These have  also tested my botanical skills as some are so common and not in our Mediterranean Book of Wild Flowers. Thanks to other blogs such as Tramp in the Woods I have been able to identify the Common Fumitory and our dead nettle which is slightly different with leaves clasping close to the stem; a Hen Bit dead nettle. I have also sent everyone crazy on two different small white flowers. Our friend and ecologist  has helped but we are still struggling on the exact species. But although both small and white there is a big difference between the two; one in the Campion family and the other in Cress was our latest judgement! Small things to make me wonder and wander around looking for and looking at!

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Common Fumitory Fumitory common – fumaria officinalis  11 more in med book p.306
Hen bit dead nettle Lamium amplexicaule clasping close to stem leaves - 4 more varieties in Med book p. 1478
Hen bit dead nettle Lamium amplexicaule clasping close to stem leaves – 4 more varieties in Med book p. 1478
A self seeding weed pot. Bill and Ben , flowerpot men and weeeeed!
A self seeding weed pot. Bill and Ben , flowerpot men and weeeeed! A small  white cress and some euphorbia.
Common chickweed?
Small and white. Common chickweed? In the real rock garden!

Feed the World with small scale farming: Cultivando Biodiversidad: Red Andaluza de Semillas: Seed biodiversity .

We spent some interesting hours at this Seed Network Fair in one of the nearby towns in the Sierra Aracena. There was an exchange of seeds by various people or collectives that are trying to cultivate organically or here in Spain ‘ ecologica’ or ‘ bio’. We were able to visit  a plot of land that had been an abandoned ‘huerta’ outside the smaller village of Las Chinas. The aim of this collective was to cultivate organically and to be able to use abandoned land. The collective was called ‘sin tierra’ without land. It was great to see the young people involved in horticulture and we saw the most amazing sized tomato too! We have now bought some very tasty veg from them. Am not sure how my own attempt at self sufficiency will go and maybe it is better to support other projects and help people make a living out of growing on a small scale.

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The seed exchange stall at the Andalucia seed network Fair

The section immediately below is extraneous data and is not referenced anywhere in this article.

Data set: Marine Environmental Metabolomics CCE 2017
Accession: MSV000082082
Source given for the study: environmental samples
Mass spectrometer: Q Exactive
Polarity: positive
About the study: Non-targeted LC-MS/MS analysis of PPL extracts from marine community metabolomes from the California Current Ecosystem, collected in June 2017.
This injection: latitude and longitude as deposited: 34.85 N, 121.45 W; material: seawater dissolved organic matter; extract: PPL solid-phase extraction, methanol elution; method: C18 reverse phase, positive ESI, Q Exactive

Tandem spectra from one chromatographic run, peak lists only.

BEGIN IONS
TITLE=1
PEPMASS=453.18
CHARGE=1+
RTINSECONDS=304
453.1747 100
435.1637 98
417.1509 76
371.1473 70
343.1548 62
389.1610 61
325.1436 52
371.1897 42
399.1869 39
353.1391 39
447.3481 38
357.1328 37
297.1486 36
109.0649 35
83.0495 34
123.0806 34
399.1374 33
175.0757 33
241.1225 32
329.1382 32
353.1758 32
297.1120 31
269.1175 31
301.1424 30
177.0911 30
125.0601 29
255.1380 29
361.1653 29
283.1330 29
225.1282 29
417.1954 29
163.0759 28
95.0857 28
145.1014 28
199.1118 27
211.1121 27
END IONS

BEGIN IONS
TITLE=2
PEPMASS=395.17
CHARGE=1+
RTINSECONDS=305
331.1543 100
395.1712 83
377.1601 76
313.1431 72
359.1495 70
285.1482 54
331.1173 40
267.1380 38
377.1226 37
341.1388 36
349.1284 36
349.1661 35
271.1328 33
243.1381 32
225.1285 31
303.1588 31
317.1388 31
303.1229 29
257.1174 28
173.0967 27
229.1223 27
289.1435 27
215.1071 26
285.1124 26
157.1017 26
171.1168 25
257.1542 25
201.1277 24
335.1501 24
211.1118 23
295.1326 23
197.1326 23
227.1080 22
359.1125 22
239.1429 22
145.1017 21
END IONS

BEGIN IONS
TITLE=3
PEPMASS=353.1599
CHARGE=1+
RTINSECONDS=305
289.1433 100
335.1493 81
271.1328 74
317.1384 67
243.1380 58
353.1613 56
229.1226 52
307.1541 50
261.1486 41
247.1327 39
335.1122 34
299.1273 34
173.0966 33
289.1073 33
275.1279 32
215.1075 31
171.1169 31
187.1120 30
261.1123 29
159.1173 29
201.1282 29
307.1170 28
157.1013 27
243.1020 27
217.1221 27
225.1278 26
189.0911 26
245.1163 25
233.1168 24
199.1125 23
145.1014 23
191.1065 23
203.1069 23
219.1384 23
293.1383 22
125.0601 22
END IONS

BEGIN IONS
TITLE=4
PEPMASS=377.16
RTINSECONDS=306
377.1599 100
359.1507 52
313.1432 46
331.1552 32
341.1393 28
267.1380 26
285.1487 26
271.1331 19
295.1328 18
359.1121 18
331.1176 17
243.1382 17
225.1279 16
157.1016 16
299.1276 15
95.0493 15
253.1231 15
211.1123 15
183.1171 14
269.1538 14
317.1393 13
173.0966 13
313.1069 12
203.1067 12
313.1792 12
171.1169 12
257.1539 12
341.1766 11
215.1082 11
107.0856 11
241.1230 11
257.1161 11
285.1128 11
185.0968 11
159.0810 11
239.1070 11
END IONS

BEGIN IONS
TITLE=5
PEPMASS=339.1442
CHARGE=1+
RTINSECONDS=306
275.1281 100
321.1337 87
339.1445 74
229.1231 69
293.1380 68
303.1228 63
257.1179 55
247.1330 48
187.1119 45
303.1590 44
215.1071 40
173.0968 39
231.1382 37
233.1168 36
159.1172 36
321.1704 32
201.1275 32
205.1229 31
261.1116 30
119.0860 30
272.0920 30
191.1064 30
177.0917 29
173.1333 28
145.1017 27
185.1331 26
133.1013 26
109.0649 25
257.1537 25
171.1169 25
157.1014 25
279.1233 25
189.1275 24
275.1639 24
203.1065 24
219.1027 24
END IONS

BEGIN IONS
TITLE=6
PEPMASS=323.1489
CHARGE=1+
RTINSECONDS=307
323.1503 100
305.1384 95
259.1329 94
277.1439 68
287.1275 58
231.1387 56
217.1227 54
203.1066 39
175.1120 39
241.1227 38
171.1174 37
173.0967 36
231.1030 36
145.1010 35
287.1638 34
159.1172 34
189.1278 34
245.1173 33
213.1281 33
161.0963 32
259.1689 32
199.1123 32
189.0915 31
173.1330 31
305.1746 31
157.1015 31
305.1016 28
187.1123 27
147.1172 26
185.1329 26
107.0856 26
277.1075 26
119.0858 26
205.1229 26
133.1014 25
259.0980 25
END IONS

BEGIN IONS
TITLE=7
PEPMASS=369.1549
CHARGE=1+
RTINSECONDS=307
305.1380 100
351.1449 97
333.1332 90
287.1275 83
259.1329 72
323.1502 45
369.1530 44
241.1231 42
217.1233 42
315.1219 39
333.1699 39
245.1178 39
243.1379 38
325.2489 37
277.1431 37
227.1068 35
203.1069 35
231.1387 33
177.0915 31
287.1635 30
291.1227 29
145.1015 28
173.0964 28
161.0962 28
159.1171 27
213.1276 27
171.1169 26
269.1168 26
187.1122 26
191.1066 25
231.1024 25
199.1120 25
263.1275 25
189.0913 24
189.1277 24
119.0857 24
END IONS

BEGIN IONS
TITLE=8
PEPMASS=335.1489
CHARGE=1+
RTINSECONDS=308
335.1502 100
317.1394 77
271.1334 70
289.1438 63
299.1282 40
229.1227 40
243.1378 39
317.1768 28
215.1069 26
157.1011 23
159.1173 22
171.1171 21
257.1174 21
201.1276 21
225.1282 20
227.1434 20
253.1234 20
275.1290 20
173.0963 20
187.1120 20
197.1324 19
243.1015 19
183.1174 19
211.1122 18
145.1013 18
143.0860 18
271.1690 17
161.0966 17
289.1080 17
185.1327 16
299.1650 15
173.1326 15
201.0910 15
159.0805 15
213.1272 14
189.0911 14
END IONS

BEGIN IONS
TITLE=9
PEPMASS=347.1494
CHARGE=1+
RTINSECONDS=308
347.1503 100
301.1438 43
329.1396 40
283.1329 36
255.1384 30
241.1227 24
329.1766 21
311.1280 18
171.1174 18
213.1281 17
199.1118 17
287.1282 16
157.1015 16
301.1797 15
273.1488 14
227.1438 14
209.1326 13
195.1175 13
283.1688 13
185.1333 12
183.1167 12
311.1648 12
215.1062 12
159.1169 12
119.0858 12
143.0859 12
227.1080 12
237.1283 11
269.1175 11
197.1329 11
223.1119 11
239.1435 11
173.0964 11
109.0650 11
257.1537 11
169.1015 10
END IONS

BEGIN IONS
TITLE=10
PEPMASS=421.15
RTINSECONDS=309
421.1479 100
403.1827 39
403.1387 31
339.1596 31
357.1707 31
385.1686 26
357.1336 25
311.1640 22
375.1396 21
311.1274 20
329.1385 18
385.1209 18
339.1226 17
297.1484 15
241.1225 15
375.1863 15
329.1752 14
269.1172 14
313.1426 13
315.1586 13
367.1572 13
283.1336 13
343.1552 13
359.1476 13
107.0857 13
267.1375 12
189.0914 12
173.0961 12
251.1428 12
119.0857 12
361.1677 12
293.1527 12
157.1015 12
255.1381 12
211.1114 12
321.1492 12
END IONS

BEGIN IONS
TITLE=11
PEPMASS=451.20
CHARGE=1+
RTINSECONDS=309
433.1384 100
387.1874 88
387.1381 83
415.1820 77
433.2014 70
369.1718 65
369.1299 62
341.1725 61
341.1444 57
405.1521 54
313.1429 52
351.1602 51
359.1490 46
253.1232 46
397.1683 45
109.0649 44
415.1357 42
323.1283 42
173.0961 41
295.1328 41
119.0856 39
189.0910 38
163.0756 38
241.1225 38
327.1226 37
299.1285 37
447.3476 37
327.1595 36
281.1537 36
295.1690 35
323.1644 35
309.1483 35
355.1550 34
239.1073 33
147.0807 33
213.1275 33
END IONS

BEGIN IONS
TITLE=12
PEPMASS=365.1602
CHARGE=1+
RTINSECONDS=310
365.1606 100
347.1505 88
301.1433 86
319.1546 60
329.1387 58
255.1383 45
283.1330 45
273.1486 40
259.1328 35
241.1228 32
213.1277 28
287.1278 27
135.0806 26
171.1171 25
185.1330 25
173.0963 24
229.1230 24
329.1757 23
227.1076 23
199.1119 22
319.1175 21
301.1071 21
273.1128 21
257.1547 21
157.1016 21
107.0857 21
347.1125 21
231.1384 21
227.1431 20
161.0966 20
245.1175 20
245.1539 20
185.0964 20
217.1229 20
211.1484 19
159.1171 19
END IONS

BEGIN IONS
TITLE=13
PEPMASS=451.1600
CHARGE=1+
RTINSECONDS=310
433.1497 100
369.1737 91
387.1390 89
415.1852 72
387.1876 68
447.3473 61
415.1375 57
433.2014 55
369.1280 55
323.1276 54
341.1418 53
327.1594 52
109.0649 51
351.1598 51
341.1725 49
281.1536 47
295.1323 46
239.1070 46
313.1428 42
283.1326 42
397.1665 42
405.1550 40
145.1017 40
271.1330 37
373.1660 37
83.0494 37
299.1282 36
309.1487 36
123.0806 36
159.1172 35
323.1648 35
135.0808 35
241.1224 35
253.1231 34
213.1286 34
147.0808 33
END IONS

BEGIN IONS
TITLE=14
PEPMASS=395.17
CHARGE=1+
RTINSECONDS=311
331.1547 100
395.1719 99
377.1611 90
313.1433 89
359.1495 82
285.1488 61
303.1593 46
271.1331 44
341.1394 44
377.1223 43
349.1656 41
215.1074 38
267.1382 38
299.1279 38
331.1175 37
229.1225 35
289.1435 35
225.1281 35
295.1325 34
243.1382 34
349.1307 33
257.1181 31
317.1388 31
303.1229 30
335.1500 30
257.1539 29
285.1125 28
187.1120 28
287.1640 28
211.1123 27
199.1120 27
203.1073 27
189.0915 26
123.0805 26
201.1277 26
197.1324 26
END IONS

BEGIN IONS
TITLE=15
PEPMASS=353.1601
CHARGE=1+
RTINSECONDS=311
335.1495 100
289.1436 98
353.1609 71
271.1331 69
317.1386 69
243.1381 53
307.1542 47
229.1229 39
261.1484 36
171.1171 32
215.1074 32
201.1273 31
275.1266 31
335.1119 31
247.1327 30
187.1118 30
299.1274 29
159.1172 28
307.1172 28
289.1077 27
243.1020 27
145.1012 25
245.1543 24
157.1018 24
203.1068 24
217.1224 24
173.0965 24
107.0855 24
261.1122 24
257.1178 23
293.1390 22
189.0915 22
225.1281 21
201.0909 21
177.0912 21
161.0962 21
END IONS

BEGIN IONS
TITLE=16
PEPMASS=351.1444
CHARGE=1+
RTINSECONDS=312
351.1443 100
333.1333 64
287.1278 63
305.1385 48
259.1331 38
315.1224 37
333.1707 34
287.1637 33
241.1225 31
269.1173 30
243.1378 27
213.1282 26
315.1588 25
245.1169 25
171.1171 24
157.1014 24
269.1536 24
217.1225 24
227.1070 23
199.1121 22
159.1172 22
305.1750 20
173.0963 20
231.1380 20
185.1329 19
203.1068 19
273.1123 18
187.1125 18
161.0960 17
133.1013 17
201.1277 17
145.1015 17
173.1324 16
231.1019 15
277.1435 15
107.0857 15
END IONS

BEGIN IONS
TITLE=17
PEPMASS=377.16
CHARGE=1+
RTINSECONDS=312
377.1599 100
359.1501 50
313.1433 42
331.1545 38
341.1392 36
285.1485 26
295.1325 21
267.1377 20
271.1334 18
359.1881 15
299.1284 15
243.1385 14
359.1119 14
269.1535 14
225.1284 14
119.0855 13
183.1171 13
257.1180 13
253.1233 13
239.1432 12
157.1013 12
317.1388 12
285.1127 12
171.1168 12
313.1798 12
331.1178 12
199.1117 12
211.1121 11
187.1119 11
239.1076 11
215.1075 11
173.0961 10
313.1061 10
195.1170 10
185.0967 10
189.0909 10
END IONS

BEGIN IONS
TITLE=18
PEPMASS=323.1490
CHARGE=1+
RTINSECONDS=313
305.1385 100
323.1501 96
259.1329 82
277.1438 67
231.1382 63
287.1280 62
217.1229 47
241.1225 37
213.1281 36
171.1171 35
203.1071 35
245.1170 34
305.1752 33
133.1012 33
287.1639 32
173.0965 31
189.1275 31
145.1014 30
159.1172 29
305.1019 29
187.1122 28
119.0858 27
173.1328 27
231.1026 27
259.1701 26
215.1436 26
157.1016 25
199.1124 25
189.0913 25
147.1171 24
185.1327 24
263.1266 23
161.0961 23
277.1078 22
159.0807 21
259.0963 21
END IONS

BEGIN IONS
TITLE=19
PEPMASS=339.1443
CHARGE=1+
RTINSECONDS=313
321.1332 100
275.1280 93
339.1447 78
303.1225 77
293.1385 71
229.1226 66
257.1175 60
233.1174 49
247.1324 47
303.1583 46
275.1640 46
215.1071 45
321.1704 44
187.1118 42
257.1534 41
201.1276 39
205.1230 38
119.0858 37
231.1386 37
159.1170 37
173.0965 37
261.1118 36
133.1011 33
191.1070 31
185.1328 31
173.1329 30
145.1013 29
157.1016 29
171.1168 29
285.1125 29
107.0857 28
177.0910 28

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The stall of the collective Sin Tierra

There was also a stall about permaculture in the Sierra Aracena and some very tasty apple juice was being shared from a wooden press.  image I struggled with my Spanish but attended some talks on how to conserve seeds and preservation of fruit and vegetable. Speaking to Trini who was giving some of these talks and who runs a very successful Eco Finca it was clear she also meant the biodiversity of flowers and all kinds of cultivating. She felt that monoculture can damage the environment. Is there hope for more small scale farming and the ability to support the natural world along with feeding the billions of human mouths. One of the food myths on the BBC web site from the UN was that large agribusiness was the way forward for the future. The suggestion was that small scale farmers are major producers of food to feed the world already and that biodiversity of the natural world can be supported by this type of farming.

More seedy thoughts and photographic art

Some follow up photos and thoughts on  waking up the seeds at Wakehurst Place, the  Royal Botanical Millenium Seed Bank. Many of the seeds conserved so far have been UK indigenous and endangered. Some of these seeds collected are being used to restore wild flower meadows in UK.  I am pondering how to maybe use some of the wild flower seeds on the Finca. Should I offer a helping hand?  Or interfere with natures’ ways? Is too much endangered and we need carefully planned conservation of  habitats that support biodiversity. IMG_2509 The view walking down to the Millenium seed bank looks as if you are walking towards greenhouses! However the Southern roofs all have solar panels to give the power needed to conserve the seeds that are in deep freeze way down below in the vaults of the building.

Phaenocoma prolifera Cape Strawflower Banked 2006
Phaenocoma prolifera
Cape Strawflower
Banked 2006

IMG_2498 This seems all very high tech as you can watch the botanical scientists at work in the airy and light atrium.   There are also some photos and beds of seeds from the seed bank. Some of the endangered seeds from hot dry habitats are shown. These have been grown from seeds once frozen.BUT not all seeds can be preserved by deep freezing. This seems to support the case for trying to conserve habitats but in some areas this is difficult due to many human factors and I will include drought in that as it is likely that is due to man made climate change. IMG_2500 IMG_2507 Another thought that occurred to me having read a fascinating blog on orchids and their seductive nature for key pollinators is the need to conserve the pollinators too! Thanks to Pipmarks for that and the comment on previous post should link anyone interested in orchids. I will end with one of the photos that had won the photography competition on display at Wakehurst. Such detail and so complex a beastie!